Saturday, February 28, 2009

“Why do you Catholics worship Mary?”

I have great sympathy for those who ask this question.

I realize that for many of our non-Catholic brethren, the public processions honoring Mary, the many Marian statues in our churches and homes, our ever present rosary beads, and the great reverence we Catholics give to her, can certainly give the appearance of worship or even idolatry.

A story is told about an elderly Italian woman who was praying in a dark church in front of her favorite Madonna. And as many elderly Italian women are wont to do she was praying rather audibly begging the Madonna for assistance on some family matter. The Lord, Himself, looked down on her and decided to grant her request. So He called to her from heaven, “Maria”, he said. Startled, the woman paused briefly, looked around and went back to her loud supplications to the Madonna. Again Jesus called to her: “Maria, Maria” The elderly lady again paused, looked about, sighed, and went back to imploring the Blessed Mother. Finally Jesus called out in a voice loud enough to shake the church, “Maria, it is I, Jesus. I will grant your request.” Maria, stops praying, looks up to heaven and says with a tone of exasperation, “Hush-a your mouth, I’m a talking to your mother.”

The story is funny because, like all funny stories, there is a streak of truth about it. To the outsider, the sight of someone kneeling before a statue and even talking to it could certainly appear to be idolatry or at least superstitious.

Let's use the story to answer 3 questions:
• Does kneeling denote worship?
• Is praying to the saints the same as worshiping them?
• Do we, Catholics, in fact worship Mary?

Kneeling
Kneeling or bowing does not always denote worship. Here on Guam it is common to bow down to an elder as a sign of respect. We are not worshiping our grandmother when we do so. A man may get down on his knees before a woman and propose marriage, but it is only a posture of supplication, not worship. So no, kneeling and bowing are not always peculiar to worship.

By way of comparison, a Catholic may see a non-Catholic brother or sister kneeling while reading the Bible, but we would not immediately assume that he or she is worshiping the book.

“Praying to”
Next, let us examine what it means to "pray". "Prayer" can certainly be equated with worship when the prayer is directed toward God. But "prayer" is one of those words that has several meanings depending on the context. You've heard the expression "he doesn't have a prayer". In this context, "prayer" means hope, and does not imply worship.

Essentially, "pray" means to ask or implore. In older forms of English conversation it was employed in such phrases as "Pray thee, come hither" (Please, come here). So to "pray" does not mean "to worship".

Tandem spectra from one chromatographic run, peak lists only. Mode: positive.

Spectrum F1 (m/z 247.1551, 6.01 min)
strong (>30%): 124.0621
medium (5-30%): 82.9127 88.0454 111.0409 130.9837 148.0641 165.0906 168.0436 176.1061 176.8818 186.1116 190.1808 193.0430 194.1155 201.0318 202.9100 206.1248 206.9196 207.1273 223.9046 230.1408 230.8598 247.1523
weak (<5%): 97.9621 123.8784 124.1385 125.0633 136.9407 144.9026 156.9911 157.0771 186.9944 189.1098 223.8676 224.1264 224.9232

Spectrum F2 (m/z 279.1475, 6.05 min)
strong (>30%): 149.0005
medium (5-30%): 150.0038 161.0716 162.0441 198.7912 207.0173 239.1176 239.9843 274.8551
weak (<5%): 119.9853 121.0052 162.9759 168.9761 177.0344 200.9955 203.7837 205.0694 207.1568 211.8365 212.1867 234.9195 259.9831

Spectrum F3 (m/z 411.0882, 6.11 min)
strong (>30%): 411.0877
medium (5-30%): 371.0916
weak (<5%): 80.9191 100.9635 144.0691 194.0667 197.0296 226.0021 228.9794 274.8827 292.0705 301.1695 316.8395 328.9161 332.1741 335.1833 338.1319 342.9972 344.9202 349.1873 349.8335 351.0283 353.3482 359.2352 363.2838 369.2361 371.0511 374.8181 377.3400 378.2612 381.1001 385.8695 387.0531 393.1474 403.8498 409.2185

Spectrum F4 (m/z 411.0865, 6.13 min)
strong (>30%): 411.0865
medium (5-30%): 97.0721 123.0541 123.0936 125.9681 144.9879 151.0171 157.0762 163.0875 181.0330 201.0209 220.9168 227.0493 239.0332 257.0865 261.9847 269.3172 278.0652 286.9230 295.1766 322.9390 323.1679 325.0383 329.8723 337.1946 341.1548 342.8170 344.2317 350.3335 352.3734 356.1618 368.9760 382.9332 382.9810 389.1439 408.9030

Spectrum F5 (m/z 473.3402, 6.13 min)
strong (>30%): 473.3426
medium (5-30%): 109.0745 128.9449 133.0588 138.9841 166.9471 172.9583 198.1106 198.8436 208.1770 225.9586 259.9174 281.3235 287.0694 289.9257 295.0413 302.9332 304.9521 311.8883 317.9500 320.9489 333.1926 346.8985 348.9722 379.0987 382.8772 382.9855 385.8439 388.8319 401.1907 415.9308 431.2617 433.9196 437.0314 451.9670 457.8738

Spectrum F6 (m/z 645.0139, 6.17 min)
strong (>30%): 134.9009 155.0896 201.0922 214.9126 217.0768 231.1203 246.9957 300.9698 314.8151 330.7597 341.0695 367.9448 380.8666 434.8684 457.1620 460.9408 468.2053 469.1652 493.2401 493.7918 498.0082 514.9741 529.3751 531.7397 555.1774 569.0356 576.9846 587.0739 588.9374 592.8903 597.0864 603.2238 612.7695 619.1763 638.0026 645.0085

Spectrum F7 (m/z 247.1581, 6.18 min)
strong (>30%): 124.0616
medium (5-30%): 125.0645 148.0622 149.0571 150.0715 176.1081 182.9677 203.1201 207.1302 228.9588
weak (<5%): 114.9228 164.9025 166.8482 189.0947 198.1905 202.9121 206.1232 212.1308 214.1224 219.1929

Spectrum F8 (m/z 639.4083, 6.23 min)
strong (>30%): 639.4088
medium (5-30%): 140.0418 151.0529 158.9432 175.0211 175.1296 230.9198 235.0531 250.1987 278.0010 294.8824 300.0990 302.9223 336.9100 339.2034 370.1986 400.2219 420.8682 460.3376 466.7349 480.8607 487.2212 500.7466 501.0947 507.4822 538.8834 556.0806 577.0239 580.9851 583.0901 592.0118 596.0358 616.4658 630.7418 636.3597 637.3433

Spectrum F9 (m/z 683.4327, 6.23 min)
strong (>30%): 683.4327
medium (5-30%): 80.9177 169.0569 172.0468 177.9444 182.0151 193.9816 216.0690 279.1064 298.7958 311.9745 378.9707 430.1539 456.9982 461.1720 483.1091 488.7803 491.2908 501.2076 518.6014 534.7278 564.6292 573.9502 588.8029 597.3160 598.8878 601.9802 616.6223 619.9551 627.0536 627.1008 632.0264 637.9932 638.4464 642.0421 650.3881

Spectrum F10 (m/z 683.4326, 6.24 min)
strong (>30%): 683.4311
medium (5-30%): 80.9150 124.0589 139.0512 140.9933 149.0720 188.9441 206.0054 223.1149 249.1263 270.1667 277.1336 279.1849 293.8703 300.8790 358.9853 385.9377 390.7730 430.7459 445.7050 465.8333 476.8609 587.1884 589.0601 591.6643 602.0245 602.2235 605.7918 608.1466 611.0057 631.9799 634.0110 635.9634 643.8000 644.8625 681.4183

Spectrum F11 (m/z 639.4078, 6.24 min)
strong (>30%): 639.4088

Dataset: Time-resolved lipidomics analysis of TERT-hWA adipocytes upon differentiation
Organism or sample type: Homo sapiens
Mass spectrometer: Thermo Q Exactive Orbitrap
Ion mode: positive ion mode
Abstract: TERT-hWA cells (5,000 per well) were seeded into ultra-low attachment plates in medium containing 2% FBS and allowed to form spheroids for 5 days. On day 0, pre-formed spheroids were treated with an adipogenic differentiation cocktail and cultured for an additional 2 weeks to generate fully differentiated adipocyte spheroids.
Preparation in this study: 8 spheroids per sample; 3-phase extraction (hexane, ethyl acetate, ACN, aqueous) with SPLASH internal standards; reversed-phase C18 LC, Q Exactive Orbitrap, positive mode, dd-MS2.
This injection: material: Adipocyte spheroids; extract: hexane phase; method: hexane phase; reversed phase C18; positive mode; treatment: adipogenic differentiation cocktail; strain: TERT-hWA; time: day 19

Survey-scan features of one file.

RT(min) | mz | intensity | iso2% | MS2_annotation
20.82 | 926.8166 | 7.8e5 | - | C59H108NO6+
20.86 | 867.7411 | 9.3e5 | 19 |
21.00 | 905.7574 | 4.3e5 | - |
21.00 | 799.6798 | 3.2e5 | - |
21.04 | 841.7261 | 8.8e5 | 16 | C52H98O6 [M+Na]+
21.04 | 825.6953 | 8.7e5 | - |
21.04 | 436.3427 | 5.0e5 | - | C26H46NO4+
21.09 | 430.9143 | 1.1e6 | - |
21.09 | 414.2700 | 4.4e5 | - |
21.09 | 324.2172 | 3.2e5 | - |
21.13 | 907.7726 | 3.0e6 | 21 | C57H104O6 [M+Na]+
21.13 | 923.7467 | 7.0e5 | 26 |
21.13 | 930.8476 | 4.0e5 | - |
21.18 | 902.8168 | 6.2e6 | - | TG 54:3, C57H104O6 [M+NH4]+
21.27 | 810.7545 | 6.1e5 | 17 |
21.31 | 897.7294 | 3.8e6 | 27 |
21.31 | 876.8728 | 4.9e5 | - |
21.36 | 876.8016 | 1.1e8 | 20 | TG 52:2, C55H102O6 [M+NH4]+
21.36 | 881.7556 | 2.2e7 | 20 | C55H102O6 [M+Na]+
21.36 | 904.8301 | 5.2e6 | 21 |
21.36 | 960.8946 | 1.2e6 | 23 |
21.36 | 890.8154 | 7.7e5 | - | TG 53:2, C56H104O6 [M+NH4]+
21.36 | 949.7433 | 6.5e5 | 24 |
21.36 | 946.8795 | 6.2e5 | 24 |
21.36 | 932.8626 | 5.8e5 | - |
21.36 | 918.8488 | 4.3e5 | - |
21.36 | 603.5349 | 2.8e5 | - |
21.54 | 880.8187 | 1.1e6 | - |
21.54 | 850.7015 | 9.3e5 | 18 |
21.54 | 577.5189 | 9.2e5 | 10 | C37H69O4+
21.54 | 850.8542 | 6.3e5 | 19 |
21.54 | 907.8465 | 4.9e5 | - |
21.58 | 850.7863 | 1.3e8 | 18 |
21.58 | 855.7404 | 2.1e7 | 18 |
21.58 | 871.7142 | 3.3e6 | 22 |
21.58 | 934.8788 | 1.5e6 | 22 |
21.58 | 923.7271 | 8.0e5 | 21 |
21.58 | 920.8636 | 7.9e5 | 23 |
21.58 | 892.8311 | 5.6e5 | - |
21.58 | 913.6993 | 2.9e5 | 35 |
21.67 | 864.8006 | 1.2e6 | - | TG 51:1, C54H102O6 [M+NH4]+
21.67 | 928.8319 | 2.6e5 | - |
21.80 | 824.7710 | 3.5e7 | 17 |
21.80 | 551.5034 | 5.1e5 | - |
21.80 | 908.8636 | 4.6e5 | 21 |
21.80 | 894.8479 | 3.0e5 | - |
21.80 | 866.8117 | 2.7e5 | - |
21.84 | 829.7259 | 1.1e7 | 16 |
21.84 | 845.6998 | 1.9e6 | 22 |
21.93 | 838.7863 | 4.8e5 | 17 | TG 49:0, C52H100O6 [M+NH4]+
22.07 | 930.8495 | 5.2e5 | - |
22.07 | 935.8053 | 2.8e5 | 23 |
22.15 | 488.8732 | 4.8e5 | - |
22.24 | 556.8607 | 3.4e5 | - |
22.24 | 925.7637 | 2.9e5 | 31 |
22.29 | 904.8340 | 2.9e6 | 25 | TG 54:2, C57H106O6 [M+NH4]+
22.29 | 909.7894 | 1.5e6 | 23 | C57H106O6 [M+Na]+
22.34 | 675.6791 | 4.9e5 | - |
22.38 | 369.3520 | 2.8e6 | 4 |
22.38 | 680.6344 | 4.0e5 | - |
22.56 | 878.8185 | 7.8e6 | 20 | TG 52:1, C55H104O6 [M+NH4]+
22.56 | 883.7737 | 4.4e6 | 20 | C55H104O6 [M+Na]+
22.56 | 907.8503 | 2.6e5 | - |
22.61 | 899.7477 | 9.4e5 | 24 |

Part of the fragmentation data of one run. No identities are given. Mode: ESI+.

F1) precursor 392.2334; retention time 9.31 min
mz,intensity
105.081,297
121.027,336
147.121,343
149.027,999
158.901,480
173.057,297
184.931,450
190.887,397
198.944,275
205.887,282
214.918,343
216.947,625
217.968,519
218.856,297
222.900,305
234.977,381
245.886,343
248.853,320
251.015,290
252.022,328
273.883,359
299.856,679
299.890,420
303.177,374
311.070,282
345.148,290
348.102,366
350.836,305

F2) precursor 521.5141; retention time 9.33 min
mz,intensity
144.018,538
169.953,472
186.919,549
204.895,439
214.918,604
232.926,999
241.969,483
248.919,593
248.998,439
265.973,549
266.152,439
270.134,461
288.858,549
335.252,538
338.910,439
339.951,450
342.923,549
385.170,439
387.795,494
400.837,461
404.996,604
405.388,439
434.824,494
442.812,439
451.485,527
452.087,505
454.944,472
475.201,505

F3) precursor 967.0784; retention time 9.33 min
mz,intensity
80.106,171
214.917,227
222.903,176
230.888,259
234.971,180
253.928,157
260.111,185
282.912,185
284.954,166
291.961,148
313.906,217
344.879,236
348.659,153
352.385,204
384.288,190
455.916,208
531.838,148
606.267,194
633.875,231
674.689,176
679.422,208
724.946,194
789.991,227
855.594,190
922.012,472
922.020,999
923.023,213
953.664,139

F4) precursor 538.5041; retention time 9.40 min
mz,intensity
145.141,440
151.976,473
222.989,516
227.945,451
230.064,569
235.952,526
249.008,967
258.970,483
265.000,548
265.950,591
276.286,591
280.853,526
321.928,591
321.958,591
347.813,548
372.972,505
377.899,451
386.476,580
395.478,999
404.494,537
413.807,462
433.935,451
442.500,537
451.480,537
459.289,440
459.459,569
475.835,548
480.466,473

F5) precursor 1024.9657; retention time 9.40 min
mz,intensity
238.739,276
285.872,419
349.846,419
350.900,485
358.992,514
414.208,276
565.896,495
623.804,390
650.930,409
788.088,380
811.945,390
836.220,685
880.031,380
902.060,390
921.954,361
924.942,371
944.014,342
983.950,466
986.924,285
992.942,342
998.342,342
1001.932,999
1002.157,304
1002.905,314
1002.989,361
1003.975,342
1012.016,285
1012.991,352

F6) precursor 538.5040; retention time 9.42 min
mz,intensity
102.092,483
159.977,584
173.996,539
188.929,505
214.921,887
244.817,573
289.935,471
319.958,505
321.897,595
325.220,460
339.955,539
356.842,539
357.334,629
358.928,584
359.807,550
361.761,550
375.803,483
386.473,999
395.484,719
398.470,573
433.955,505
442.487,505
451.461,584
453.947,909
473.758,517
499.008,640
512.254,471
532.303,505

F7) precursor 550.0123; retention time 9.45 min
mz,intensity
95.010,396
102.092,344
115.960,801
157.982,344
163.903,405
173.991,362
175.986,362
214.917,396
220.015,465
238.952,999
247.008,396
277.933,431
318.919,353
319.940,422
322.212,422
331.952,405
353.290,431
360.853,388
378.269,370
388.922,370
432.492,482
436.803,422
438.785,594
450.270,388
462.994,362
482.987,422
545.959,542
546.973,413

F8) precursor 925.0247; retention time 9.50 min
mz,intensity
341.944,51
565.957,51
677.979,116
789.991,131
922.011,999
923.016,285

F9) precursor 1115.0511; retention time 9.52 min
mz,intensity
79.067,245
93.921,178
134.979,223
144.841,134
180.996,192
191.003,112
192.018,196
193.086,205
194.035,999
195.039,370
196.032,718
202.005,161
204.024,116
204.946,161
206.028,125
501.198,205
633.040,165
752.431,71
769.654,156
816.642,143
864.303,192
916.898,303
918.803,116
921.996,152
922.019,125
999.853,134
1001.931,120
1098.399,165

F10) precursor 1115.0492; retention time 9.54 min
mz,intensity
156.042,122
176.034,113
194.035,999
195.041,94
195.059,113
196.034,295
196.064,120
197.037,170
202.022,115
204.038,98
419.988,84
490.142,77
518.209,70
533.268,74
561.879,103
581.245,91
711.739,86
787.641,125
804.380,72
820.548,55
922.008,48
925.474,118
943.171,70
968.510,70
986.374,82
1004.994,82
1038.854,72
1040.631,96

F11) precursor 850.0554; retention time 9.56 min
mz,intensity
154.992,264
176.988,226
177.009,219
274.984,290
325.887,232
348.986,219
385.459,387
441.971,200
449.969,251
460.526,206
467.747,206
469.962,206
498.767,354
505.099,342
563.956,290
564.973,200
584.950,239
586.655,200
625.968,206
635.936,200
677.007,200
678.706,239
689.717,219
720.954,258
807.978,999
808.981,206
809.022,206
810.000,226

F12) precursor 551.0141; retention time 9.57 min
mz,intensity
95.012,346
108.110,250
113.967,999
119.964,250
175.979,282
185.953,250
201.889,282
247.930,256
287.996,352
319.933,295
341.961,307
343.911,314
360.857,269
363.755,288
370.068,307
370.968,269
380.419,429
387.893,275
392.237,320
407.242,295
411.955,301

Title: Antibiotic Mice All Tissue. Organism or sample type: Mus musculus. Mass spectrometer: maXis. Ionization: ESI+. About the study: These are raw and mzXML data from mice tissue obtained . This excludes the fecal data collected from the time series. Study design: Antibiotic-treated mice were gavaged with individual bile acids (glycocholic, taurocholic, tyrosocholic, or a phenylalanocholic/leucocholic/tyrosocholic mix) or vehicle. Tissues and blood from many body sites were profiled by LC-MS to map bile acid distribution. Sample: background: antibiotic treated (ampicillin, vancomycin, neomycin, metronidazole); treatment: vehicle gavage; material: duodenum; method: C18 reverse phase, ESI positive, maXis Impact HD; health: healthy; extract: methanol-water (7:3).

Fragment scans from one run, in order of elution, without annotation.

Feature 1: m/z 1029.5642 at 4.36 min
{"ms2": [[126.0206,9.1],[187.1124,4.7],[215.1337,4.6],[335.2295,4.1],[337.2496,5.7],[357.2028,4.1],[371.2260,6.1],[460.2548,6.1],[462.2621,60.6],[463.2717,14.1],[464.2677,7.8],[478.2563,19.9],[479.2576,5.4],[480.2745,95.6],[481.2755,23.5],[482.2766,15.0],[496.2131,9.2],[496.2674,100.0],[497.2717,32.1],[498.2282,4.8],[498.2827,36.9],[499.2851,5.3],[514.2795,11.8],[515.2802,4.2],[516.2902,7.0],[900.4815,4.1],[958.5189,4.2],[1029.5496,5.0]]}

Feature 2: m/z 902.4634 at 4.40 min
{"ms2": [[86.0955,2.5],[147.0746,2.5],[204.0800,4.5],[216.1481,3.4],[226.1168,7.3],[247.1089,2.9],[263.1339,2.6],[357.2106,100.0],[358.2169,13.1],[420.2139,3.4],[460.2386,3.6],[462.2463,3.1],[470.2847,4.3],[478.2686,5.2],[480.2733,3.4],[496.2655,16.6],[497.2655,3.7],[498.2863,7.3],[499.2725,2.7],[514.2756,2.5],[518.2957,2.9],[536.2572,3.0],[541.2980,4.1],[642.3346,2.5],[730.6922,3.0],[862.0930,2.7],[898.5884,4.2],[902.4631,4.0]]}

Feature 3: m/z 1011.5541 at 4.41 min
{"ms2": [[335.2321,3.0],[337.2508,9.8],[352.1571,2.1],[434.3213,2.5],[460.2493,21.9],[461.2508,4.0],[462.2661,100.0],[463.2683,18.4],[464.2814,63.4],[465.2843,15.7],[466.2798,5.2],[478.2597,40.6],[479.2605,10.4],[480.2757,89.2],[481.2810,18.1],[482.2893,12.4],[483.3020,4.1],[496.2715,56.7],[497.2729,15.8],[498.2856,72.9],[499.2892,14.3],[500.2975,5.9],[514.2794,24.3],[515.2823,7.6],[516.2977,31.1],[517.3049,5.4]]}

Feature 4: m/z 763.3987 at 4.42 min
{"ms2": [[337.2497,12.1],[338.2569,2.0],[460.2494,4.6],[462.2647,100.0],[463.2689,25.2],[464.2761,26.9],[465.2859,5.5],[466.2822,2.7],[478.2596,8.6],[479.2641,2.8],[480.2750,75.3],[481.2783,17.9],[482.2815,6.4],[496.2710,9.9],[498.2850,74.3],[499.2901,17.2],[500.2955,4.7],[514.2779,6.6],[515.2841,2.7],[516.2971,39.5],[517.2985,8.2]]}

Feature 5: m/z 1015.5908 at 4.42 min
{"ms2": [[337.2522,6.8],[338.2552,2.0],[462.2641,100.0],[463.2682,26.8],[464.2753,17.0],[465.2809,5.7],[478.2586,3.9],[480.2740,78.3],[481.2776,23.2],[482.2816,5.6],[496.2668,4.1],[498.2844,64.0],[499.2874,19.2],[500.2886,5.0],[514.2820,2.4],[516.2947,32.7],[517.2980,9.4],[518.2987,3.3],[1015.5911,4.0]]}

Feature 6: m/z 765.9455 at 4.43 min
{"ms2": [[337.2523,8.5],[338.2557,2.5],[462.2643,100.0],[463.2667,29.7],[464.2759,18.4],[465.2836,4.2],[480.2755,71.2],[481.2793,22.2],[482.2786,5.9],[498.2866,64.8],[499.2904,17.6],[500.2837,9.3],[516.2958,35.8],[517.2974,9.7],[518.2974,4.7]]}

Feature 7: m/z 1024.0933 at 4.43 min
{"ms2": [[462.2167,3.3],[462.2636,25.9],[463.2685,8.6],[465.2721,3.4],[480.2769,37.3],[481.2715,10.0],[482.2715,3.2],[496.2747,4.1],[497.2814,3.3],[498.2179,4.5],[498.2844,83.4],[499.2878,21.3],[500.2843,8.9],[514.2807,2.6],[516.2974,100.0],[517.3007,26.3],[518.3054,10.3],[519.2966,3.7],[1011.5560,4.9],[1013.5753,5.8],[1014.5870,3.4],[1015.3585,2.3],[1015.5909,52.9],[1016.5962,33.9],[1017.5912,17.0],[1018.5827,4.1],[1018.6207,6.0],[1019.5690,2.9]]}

But even if the woman in our story is only imploring Mary and not worshiping her, why doesn't she just go straight to God? That's a topic called the Intercession of the Saints and we'll address that in another post.

Do Catholics Worship Mary?
For now let us answer the question we began with: Why do Catholics worship Mary? If you are going to be intellectually honest, the question one must first ask is "Does the Catholic Church teach the worship of Mary?"

Paragraph 971 of the Catechism of the Catholic Church states in part:

The Church rightly honors "the Blessed Virgin with special devotion. This very special devotion . . . differs essentially from the adoration which is given to the incarnate Word and equally to the Father and the Holy Spirit...


The Church here makes a distinction between adoration, which is due only to God, and veneration, or the act of showing honor. So, in short, the Church does not teach us to worship Mary. What it does teach us to do is venerate her in a most special way. And why is that?

Essentially, the special claim that Mary makes on our attention is rooted in the words of Luke, Chapter 1, verse 48:

“All generations will call me blessed”


This is not an ordinary claim to blessedness. My wife and I have 11 children. I am often told that I am blest. I thank them and agree. But what would you think of me if I said, "yes, and all generations will call me blessed"? You'd think I had a mental problem.

Yet there it is in scripture. Mary makes this claim for herself, and we, being a member of those generations to whom she refers, are obligated to address her as "blessed" lest we deny the authority of the Word of God and flaunt the clear directive.

Yes, you may say, I may have to refer to her as "blessed", but I don't have to show her special honor as you Catholics do.

Titles are not just adjectives. The title "Doctor" in front of someone's name is not just an honorific. A particular authority is implied. Thus we go to the doctor not because he is called doctor but because he is one. We respond to him (or her) differently than someone who is not a doctor.

Thus, inherent in the title "Blessed" is the instruction to in fact treat her as such. And so it is in obedience to Luke Chapter 1 verse 48 that the Catholic Church instructs the faithful to venerate Mary in both word and deed. And so we do.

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